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The effect of washover geometry on sediment transport during inundation events
- Wesselman, D., de Winter, R., Oost, A., Hoekstra, P., van der Vegt, M.
- Geomorphology 2019 v.327 pp. 28-47
- dunes, geometry, hydrodynamics, islands, models, sediment transport, sediments, topography, Denmark, Germany, Netherlands, North Sea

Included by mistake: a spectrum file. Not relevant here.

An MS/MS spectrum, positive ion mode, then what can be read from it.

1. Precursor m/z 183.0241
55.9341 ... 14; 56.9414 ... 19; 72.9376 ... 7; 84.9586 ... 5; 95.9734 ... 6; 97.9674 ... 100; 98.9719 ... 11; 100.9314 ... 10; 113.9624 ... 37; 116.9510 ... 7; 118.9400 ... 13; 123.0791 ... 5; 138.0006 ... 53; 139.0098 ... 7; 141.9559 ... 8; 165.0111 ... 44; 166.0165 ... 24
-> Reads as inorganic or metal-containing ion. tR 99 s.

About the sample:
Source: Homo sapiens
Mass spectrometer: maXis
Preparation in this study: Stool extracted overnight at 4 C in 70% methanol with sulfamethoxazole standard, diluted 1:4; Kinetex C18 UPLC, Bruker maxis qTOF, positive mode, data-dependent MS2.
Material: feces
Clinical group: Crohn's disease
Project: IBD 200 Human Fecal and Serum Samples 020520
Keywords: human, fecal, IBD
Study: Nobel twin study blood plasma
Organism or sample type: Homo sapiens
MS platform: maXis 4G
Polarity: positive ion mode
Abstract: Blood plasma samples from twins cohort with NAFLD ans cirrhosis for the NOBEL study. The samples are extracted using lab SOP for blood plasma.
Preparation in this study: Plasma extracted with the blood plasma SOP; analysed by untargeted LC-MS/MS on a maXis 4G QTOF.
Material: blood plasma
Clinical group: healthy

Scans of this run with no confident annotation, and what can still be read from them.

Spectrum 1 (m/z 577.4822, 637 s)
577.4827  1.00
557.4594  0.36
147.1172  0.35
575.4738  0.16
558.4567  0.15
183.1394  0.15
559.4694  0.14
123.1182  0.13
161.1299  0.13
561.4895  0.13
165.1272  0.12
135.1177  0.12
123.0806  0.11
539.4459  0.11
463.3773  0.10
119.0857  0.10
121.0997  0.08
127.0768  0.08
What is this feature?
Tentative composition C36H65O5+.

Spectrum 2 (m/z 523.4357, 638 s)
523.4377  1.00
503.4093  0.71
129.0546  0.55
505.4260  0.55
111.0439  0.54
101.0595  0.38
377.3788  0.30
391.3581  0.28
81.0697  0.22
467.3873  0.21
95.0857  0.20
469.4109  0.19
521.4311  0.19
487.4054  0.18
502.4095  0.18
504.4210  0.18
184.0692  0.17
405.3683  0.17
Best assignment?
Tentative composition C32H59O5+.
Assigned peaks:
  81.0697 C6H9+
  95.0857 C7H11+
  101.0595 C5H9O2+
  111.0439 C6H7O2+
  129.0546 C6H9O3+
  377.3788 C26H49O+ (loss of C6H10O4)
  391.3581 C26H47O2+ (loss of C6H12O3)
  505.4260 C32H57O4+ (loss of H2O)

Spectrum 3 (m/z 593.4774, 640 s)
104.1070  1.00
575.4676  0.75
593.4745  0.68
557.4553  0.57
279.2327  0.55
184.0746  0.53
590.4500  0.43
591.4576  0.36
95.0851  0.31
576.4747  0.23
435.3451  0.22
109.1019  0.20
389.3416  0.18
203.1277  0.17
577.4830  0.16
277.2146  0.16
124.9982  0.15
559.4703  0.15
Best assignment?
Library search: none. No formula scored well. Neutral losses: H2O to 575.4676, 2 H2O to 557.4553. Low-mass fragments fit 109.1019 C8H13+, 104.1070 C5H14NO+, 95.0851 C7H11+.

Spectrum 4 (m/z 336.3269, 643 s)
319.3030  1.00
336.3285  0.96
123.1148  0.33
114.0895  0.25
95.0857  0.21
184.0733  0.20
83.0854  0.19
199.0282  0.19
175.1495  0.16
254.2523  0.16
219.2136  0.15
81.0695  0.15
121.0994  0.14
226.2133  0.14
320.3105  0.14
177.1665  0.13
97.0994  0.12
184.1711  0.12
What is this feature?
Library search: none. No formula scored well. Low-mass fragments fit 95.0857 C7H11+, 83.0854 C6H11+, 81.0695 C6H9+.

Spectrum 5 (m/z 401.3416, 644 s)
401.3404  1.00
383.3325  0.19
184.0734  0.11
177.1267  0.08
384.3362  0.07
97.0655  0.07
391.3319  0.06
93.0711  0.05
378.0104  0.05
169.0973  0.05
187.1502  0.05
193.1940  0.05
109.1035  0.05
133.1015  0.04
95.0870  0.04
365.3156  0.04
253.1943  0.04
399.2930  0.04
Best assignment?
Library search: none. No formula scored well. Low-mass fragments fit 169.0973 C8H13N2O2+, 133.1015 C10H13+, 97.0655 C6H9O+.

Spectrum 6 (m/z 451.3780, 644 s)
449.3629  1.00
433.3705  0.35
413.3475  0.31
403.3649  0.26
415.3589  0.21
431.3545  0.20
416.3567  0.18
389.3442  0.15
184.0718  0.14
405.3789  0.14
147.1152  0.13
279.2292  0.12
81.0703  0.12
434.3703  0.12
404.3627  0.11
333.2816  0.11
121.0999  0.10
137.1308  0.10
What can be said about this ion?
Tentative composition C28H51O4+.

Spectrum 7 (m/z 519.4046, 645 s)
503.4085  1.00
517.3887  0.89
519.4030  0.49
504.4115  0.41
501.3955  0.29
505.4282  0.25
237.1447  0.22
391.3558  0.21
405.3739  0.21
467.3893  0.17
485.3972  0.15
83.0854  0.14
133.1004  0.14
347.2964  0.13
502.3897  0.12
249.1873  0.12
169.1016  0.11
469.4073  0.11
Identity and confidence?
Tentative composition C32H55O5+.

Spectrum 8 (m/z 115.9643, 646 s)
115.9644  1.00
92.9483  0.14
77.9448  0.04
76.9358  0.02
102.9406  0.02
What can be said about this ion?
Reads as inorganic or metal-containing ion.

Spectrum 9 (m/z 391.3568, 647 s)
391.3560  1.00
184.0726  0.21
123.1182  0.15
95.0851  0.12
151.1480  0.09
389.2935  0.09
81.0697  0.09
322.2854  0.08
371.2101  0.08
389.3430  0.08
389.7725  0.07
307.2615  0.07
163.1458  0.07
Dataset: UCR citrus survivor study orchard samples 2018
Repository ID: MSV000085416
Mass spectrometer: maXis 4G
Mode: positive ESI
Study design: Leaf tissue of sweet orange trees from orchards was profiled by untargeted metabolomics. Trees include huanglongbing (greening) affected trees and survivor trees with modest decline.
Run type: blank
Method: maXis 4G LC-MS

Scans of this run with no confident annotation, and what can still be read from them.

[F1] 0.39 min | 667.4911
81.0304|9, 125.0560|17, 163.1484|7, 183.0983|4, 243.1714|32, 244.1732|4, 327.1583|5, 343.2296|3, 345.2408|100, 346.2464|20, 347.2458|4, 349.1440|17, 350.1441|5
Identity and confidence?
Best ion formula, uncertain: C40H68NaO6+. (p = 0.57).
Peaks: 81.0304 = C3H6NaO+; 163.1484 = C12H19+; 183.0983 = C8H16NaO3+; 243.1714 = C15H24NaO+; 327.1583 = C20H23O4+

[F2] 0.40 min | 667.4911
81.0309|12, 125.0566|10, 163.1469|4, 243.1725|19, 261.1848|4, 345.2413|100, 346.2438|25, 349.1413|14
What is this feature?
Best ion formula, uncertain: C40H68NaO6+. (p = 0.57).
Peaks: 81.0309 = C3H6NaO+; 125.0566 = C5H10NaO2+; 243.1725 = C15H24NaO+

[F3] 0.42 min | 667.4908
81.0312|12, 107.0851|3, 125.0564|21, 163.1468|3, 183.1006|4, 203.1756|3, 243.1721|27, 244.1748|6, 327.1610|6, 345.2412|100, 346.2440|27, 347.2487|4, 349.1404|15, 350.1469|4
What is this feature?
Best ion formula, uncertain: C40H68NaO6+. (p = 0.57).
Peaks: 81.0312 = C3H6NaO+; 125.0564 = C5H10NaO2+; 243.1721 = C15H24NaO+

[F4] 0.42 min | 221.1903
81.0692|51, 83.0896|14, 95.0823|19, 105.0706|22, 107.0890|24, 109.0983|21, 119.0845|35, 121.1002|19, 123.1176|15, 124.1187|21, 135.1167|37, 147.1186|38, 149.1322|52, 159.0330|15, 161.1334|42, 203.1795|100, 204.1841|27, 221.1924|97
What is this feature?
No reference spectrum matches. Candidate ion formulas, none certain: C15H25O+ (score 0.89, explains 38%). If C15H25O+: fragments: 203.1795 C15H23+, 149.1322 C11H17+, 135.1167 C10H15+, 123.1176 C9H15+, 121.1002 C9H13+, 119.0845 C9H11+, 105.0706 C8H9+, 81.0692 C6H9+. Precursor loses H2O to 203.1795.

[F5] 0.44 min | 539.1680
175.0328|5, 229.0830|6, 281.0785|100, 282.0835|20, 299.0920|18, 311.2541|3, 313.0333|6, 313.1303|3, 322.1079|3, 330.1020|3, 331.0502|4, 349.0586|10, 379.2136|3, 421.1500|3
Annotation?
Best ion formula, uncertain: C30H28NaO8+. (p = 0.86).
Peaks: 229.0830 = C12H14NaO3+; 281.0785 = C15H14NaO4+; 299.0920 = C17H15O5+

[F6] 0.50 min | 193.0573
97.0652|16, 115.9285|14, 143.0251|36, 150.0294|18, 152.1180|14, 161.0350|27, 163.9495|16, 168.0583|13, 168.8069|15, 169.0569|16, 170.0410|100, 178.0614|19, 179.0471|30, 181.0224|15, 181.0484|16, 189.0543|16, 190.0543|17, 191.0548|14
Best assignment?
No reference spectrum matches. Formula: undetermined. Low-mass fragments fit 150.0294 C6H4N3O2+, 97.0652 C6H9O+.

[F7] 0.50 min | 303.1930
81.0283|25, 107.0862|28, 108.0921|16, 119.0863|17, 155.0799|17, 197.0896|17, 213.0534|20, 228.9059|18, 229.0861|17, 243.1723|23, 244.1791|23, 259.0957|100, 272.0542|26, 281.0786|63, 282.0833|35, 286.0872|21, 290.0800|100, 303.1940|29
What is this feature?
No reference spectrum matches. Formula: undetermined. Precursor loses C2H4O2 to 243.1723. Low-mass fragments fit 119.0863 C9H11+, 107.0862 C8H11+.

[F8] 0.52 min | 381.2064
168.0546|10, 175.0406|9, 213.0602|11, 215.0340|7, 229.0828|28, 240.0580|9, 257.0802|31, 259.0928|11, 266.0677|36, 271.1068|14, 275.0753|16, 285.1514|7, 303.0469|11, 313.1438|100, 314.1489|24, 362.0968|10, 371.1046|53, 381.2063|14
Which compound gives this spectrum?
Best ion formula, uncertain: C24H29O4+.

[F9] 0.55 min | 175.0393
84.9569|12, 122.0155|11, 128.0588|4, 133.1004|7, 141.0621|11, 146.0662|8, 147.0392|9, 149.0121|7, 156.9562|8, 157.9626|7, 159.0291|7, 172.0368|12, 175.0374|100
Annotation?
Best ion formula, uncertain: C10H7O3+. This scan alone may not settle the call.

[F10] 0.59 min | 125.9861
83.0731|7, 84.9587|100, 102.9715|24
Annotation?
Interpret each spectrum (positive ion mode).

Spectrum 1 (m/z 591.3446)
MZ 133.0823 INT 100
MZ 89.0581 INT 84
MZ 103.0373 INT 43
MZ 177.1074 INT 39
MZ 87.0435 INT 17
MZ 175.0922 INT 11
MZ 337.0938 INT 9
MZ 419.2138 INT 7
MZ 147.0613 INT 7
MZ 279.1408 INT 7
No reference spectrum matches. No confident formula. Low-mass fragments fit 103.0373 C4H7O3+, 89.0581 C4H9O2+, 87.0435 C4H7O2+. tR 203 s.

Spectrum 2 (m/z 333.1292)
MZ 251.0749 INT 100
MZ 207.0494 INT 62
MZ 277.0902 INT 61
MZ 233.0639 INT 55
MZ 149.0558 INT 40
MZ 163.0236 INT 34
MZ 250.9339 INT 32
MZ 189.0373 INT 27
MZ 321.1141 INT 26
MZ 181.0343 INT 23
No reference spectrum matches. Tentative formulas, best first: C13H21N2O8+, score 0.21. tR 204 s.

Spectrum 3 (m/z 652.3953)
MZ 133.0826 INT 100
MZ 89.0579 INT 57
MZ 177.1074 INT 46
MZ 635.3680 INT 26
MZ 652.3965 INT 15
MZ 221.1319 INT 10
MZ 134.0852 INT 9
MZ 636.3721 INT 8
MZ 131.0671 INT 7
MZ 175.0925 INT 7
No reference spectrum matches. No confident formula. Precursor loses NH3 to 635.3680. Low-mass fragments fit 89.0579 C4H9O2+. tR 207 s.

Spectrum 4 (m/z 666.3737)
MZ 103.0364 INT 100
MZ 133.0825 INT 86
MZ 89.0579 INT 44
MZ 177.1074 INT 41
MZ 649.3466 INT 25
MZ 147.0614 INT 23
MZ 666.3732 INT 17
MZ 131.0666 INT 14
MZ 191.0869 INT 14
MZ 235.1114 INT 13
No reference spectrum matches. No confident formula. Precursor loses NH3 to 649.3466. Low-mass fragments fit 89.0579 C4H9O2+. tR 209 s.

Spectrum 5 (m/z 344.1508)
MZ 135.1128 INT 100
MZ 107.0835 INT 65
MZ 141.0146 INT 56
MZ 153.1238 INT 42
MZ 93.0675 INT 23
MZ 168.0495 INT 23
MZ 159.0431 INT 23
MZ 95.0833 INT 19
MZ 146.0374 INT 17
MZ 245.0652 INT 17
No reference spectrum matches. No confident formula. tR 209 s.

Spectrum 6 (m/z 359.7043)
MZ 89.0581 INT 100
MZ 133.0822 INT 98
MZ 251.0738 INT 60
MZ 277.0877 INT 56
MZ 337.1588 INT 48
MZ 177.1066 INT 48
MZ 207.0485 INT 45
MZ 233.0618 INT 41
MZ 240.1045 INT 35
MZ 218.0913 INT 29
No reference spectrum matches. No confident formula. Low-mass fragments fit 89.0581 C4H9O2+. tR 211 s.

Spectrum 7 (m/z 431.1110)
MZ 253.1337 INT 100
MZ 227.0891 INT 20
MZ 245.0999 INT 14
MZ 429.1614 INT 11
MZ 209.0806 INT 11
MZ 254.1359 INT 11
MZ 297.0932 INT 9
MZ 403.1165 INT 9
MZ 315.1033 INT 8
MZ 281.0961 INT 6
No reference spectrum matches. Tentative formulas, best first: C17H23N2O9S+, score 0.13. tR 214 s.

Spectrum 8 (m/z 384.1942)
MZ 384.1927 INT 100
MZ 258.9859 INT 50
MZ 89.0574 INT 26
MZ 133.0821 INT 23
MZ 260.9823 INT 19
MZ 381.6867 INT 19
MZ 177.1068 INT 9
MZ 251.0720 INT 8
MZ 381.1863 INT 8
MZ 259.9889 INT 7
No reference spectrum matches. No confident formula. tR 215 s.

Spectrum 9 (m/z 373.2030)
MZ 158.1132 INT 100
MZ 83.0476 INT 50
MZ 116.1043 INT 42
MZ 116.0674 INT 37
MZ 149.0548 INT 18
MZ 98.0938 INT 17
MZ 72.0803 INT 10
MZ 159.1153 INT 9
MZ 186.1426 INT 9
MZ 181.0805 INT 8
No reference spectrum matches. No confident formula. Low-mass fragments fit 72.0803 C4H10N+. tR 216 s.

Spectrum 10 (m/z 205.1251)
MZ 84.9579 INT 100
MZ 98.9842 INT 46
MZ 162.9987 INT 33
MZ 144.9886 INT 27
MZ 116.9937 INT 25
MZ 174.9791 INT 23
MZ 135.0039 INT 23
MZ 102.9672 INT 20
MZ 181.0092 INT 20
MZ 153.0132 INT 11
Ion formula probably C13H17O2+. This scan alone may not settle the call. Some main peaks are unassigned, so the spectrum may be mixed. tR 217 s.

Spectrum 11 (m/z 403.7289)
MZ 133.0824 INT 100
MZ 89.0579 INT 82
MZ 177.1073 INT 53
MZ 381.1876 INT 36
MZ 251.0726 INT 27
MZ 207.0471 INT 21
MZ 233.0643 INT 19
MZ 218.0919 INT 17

- Storm-induced sediment transport across a barrier island can lead to vertical accretion and onshore migration of the barrier island. Many barrier islands either have high dunes that prevent inundation, or are so low-lying that they are inundated several times a year. The Wadden Islands in the Netherlands, Germany and Denmark typically have alongshore-varying topography, where high dunes alternate with low-lying washover openings. The effects of the geometry of the washover openings on hydrodynamics and sediment transport are still unknown and are the main focus of this research. First, we present data on width and for some cases also vertical elevation of bed level for all washover openings along the Wadden Islands. The mean width is 200 m but the actual width ranges from 35 to 1100 m, and the elevation is between 1.5 and 2.1 m above MSL. Further, we present results of an XBeach model study to investigate how the washover opening geometry affects sediment transport during storm-induced inundation. We identify two important effects of washover width: firstly, for narrow openings flow contraction is important, causing relatively larger sediment exchange rates per unit width; secondly, in a wider opening sediment is transported over a larger width, resulting in larger sediment mass exchange rates. Furthermore, the elevation of the washover opening is of high importance: washover openings that are 30 cm higher than the reference case significantly decrease currents and sediment transport across the island. Divergence of sediment transport occurs in the washover opening, which leads to erosional patterns. Landward from the opening, sediment transport converges which leads to depositional patterns. The pressure gradient between North Sea and Wadden Sea across the Wadden Islands is an important forcing parameter: higher water levels in the back-barrier reduce onshore-directed currents and sediment transport.